They came into life surrounded by family — and lived full lives; some of them had children, grandchildren, homes and careers.
But they died agonizing, lonely deaths.
Some could no longer speak and walk. Others were blind; many had been robbed of their memories years before.
A few had no family left.
“It was almost as if they were thrown in a corner to die,’’ said Linda Horton, whose friend, Carolyn Eatherly was among eight people who perished in the unbearable heat of a Hollywood nursing home that had lost power during Hurricane Irma.
“We need this to be a reminder that older people in this country should be celebrated, their stories should be told and their wisdom should be shared,’’ Horton said.
The cause of the eight victims’ deaths has not been released, but it was a cruel epitaph for those most vulnerable — and a tragedy that brought new scrutiny of how Florida and the nation care for elders, those with disabilities and the infirm.
The residents, who ranged in age from 71 to 99, fell ill after the cooling system broke down at the Rehabilitation Center at Hollywood Hills.
The facility lost power on Monday, and had only one operable generator, which did not run the building’s central air conditioning. Temporary coolers eventually quit.
As the criminal investigation continues into what happened, family and friends of those who died found some solace in their memories.
“My father came here from Colombia in 1970 to give his family a better life,” said Pedro Franco, whose father, Miguel Franco, 92, died. His mother, Cecilia, 90, was also a resident at the nursing home. She was treated for dehydration and is recovering at Memorial Regional Hospital — which is just across the street from the nursing home, located at 1200 N. 35th Avenue. More than 100 others were treated at the hospital.
Before going into the home, the father would visit his wife several times a week, even though at times she wasn’t able to recognize him and other family members.
“We thought that was the best place for him to go, since he wanted to be with my mother,” the son said.
With high hopes
Albertina Vega came to the United States from the Dominican Republic when she was 17 years old. She worked for many years as a seamstress in New York before retiring and moving to Florida with her husband.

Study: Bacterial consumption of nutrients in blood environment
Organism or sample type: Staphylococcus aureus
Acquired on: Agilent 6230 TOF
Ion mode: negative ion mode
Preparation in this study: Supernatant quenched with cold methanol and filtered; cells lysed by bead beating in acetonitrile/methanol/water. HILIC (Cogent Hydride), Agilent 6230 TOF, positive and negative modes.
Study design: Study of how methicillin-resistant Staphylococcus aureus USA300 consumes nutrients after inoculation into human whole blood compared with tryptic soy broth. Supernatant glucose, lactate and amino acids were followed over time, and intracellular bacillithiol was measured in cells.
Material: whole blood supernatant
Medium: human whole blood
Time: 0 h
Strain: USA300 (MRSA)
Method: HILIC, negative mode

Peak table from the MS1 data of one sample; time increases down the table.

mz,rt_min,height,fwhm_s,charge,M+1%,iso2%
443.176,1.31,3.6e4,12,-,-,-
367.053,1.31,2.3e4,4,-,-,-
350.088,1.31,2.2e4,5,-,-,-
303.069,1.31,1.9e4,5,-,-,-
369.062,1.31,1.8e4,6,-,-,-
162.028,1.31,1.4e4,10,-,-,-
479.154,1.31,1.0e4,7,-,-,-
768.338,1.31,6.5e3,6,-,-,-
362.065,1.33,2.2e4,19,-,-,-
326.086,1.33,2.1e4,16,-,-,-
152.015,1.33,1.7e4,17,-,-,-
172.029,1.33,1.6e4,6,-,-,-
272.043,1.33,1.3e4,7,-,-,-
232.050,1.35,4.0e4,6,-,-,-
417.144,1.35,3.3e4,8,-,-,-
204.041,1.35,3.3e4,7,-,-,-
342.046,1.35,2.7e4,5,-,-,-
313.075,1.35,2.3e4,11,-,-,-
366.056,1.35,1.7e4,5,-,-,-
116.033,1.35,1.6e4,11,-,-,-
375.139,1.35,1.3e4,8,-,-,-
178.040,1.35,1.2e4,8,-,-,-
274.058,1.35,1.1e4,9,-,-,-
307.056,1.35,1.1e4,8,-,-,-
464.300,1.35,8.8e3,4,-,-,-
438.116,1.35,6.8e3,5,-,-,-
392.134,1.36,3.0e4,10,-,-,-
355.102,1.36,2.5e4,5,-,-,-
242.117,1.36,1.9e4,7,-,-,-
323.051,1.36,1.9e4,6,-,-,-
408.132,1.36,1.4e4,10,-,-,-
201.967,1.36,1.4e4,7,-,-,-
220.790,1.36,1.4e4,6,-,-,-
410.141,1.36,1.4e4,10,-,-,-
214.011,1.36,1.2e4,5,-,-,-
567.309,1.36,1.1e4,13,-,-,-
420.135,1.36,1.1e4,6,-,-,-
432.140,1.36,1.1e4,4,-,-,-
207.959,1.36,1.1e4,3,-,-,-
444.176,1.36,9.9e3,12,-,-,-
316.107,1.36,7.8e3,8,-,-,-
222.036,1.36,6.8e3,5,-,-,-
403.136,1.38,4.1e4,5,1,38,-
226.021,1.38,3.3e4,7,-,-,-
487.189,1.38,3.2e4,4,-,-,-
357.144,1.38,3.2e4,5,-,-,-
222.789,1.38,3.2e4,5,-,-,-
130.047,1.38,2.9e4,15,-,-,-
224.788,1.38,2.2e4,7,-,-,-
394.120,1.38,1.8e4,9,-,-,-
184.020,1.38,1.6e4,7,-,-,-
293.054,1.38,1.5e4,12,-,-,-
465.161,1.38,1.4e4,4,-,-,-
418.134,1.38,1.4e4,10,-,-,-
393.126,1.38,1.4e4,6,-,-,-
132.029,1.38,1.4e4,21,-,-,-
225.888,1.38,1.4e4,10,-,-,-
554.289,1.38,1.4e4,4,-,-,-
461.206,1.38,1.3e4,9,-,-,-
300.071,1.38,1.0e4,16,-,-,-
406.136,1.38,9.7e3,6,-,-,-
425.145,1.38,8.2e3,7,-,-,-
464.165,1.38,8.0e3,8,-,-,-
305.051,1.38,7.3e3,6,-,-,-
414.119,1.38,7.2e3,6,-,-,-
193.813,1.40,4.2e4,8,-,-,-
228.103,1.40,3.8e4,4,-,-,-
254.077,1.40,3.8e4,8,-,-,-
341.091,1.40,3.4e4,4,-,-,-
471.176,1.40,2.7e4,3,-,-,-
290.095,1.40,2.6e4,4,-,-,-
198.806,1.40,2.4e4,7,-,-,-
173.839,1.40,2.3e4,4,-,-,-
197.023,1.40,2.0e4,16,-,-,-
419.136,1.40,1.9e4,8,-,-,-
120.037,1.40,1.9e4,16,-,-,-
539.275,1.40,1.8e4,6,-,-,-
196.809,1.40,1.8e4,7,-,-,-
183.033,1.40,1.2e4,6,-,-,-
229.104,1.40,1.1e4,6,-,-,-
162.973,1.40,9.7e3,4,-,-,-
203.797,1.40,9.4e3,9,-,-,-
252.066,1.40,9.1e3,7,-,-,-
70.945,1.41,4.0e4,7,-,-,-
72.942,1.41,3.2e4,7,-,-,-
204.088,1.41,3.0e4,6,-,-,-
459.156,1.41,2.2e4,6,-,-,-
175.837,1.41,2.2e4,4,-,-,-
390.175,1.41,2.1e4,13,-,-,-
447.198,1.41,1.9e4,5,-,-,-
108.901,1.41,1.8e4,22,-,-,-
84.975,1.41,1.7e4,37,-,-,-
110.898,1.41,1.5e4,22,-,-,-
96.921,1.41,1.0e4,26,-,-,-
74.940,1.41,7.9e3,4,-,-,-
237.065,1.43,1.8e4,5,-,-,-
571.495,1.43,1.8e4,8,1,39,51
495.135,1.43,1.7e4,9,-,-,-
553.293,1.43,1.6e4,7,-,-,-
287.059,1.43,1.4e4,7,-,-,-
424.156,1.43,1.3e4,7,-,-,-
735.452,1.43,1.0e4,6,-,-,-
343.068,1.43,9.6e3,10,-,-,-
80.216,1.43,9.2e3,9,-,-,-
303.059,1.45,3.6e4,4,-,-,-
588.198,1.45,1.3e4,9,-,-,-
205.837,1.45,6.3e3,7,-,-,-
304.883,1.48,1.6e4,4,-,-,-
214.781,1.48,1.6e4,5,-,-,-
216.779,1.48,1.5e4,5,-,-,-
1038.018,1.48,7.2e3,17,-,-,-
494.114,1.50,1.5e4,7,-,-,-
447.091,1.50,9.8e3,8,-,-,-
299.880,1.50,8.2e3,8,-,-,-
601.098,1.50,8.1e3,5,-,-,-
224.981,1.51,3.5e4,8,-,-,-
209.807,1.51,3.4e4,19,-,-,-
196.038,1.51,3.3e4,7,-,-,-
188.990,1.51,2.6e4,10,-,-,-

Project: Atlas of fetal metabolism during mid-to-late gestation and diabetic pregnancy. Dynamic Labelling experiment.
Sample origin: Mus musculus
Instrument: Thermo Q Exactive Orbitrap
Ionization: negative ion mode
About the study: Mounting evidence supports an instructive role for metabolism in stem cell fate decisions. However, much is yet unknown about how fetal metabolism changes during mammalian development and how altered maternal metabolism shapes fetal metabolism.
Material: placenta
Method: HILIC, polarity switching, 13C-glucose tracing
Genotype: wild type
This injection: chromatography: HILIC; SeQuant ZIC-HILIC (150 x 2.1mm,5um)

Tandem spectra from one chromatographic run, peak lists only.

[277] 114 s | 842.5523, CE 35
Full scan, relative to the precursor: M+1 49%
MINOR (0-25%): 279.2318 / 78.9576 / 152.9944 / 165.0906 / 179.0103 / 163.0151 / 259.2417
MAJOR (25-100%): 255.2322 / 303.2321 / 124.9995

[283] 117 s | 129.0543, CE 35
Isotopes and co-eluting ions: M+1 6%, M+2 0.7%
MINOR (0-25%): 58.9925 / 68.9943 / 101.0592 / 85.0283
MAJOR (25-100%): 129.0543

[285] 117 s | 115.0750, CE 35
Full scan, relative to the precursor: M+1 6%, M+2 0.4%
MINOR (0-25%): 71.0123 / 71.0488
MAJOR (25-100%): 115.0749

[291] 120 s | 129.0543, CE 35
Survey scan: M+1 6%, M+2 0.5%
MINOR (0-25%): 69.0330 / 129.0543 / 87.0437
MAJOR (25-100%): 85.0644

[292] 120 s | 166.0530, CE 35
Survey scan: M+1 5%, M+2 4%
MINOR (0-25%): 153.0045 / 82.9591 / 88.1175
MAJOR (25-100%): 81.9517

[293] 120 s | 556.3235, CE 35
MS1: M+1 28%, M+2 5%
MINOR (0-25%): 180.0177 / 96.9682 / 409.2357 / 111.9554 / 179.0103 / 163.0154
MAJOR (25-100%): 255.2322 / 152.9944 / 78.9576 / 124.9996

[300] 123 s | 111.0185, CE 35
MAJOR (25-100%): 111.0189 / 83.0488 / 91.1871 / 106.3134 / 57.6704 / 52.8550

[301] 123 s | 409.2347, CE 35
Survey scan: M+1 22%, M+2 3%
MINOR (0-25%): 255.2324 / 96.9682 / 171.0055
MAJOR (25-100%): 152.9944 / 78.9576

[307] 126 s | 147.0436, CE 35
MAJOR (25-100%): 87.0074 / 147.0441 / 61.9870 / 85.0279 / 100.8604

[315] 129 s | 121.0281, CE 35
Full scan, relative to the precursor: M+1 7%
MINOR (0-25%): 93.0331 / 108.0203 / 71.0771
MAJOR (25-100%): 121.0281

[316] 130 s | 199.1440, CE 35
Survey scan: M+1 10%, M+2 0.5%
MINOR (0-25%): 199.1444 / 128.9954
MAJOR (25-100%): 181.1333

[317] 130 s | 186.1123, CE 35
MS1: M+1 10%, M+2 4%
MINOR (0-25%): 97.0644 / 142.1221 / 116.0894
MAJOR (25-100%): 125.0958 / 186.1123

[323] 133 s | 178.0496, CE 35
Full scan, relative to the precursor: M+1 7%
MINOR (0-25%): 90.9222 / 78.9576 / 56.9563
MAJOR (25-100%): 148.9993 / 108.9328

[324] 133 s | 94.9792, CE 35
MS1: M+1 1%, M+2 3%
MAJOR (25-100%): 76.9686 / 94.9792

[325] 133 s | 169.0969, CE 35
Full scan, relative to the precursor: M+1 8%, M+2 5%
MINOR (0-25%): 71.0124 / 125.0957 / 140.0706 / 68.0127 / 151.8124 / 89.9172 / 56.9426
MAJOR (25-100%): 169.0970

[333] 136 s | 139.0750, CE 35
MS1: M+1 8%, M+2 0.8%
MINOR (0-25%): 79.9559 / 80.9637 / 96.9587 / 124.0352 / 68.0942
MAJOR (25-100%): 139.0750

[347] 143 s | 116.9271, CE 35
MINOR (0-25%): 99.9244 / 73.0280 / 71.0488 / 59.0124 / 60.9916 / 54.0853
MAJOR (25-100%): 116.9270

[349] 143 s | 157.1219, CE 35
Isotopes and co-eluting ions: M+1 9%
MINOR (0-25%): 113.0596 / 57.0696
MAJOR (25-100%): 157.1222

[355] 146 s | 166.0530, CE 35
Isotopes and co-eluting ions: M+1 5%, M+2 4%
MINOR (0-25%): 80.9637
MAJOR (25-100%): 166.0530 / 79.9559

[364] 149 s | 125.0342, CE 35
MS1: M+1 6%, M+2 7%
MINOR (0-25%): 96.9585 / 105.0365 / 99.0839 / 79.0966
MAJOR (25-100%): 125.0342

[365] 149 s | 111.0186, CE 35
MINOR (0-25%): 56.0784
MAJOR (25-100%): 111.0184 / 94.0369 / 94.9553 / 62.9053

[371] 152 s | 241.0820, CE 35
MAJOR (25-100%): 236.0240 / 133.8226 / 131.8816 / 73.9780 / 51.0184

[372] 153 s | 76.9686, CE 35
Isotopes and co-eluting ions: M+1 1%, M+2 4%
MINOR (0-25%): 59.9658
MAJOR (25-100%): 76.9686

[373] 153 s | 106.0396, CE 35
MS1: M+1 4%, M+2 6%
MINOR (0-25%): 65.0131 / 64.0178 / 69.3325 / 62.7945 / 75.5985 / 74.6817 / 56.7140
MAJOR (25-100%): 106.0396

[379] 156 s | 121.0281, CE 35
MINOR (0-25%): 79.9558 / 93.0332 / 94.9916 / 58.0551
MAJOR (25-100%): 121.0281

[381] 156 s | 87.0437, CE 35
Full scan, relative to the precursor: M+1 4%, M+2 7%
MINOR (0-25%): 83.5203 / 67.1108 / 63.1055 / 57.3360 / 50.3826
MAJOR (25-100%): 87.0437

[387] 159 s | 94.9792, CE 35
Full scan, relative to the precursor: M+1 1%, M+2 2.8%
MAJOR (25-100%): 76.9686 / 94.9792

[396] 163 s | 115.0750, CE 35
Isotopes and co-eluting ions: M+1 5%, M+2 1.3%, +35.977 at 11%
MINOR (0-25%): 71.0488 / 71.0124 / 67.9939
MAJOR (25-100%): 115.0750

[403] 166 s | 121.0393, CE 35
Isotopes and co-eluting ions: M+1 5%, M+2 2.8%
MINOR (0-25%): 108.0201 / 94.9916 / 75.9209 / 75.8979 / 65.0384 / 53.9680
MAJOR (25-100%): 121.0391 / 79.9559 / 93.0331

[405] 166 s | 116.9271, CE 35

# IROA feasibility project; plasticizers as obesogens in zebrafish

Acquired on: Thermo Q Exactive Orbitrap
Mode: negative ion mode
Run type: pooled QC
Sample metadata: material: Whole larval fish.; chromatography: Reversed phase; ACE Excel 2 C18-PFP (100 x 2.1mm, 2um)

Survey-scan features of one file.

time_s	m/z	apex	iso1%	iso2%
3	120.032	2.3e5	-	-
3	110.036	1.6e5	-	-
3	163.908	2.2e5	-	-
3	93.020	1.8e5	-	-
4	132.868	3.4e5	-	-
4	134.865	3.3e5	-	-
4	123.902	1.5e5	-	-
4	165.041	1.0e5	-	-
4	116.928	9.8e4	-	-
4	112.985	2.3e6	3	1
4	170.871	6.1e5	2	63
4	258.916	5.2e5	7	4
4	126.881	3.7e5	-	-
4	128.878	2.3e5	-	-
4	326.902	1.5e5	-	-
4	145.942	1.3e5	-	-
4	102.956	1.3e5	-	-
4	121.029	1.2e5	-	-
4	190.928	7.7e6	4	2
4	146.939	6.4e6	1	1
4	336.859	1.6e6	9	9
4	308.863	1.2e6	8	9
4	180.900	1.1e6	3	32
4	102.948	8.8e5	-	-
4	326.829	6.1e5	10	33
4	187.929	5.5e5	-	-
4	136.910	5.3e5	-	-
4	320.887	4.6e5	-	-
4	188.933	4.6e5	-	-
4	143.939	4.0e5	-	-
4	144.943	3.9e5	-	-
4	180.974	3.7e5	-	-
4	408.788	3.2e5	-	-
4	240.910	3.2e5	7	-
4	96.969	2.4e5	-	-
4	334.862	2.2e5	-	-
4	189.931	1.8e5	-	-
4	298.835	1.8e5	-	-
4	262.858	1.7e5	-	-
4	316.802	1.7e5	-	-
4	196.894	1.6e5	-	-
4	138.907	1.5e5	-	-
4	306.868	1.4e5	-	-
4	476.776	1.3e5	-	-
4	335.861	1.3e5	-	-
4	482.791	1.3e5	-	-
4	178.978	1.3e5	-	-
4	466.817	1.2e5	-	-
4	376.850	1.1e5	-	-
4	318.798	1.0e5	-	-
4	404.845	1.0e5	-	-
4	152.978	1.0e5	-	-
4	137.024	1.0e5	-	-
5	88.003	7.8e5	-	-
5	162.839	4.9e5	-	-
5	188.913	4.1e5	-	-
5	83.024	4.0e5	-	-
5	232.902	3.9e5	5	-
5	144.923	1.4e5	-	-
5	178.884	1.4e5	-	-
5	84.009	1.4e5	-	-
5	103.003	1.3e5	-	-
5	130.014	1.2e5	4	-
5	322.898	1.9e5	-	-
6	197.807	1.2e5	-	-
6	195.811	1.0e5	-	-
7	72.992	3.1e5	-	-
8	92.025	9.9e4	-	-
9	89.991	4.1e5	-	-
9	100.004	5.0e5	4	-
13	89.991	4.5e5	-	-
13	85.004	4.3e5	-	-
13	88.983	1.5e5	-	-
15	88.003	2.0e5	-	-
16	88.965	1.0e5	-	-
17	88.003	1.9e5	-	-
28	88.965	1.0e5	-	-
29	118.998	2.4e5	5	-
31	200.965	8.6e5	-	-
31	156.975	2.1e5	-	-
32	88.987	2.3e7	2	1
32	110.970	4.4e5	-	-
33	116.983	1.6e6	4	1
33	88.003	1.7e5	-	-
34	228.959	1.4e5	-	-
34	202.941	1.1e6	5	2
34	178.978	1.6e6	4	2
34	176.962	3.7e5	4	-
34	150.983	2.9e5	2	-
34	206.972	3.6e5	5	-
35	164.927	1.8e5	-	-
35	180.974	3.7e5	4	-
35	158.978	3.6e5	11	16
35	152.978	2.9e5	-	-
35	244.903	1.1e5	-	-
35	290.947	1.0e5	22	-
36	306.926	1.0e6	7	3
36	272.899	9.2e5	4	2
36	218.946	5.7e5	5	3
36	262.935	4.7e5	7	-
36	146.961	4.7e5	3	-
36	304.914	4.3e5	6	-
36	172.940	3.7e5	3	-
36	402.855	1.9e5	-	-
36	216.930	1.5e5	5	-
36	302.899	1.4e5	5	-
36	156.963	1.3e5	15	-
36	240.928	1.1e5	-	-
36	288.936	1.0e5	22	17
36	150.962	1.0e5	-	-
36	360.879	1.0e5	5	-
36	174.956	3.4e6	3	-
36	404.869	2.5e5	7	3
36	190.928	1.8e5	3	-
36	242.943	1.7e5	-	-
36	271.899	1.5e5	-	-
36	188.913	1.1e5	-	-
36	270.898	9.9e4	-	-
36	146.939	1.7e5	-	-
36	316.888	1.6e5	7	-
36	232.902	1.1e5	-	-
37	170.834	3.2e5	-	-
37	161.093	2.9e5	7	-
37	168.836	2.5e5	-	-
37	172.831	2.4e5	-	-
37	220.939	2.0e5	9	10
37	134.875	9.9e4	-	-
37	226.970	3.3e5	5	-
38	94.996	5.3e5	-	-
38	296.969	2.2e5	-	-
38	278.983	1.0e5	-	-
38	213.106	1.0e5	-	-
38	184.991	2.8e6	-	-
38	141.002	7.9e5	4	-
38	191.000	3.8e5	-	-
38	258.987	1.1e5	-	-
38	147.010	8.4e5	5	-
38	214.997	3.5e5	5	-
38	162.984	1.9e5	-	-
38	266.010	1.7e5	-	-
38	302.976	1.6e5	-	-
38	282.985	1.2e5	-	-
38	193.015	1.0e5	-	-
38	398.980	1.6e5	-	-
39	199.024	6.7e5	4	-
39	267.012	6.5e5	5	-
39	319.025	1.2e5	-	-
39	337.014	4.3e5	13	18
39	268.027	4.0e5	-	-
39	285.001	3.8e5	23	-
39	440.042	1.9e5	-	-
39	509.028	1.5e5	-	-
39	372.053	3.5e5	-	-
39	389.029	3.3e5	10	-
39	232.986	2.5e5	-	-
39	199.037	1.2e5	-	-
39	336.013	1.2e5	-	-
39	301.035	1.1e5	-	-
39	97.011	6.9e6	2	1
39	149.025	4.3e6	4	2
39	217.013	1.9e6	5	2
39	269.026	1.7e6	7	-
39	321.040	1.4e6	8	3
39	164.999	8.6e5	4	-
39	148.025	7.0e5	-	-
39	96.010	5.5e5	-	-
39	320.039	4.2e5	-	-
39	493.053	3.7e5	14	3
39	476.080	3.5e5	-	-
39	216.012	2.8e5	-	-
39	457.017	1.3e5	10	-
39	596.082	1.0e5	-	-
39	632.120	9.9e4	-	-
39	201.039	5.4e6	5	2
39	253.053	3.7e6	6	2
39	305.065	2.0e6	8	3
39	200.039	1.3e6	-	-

They were married more than 30 years, but had no children, said Carmen Fernandez, a friend who took care of Vega for the past 35 years.
Vega’s husband died in 1986.
“I promised her husband I would stay close to her until the last minute that she died,’’ Fernandez said.
“She was by herself and had no kids and she had family but nobody cared about her.’’
Vega, 99, went into the nursing home about 10 years ago when she lost her eyesight and was diagnosed with dementia. It was a convenient move, since Fernandez lives next to the nursing home and could visit her often.
Fernandez said she was in contact with the nursing home after the hurricane and was told that Vega was fine.
Then, only a day later, on Wednesday, they called to tell her that Vega had died.
It wasn’t until the police arrived that she learned of the agony that her friend had gone through.
“They never said anything about a problem. They should have called me. I would have got Albertina out of there and brought her to my house,’’ she said.
Betty Hibbard, 84, and Carolyn Eatherly, 78, had never married and had no family, friends said.
Both of them suffered from dementia and were cared for by friends until their health deteriorated.
Eatherly was born and raised in Bowling Green, Ky. She and Linda Horton were friends for about 30 years. Eatherly moved to Florida to care for her mother until her death.
“I gave them my name and number and told them she had no family and I was all she had, but no one called me. She died alone,’’ she said.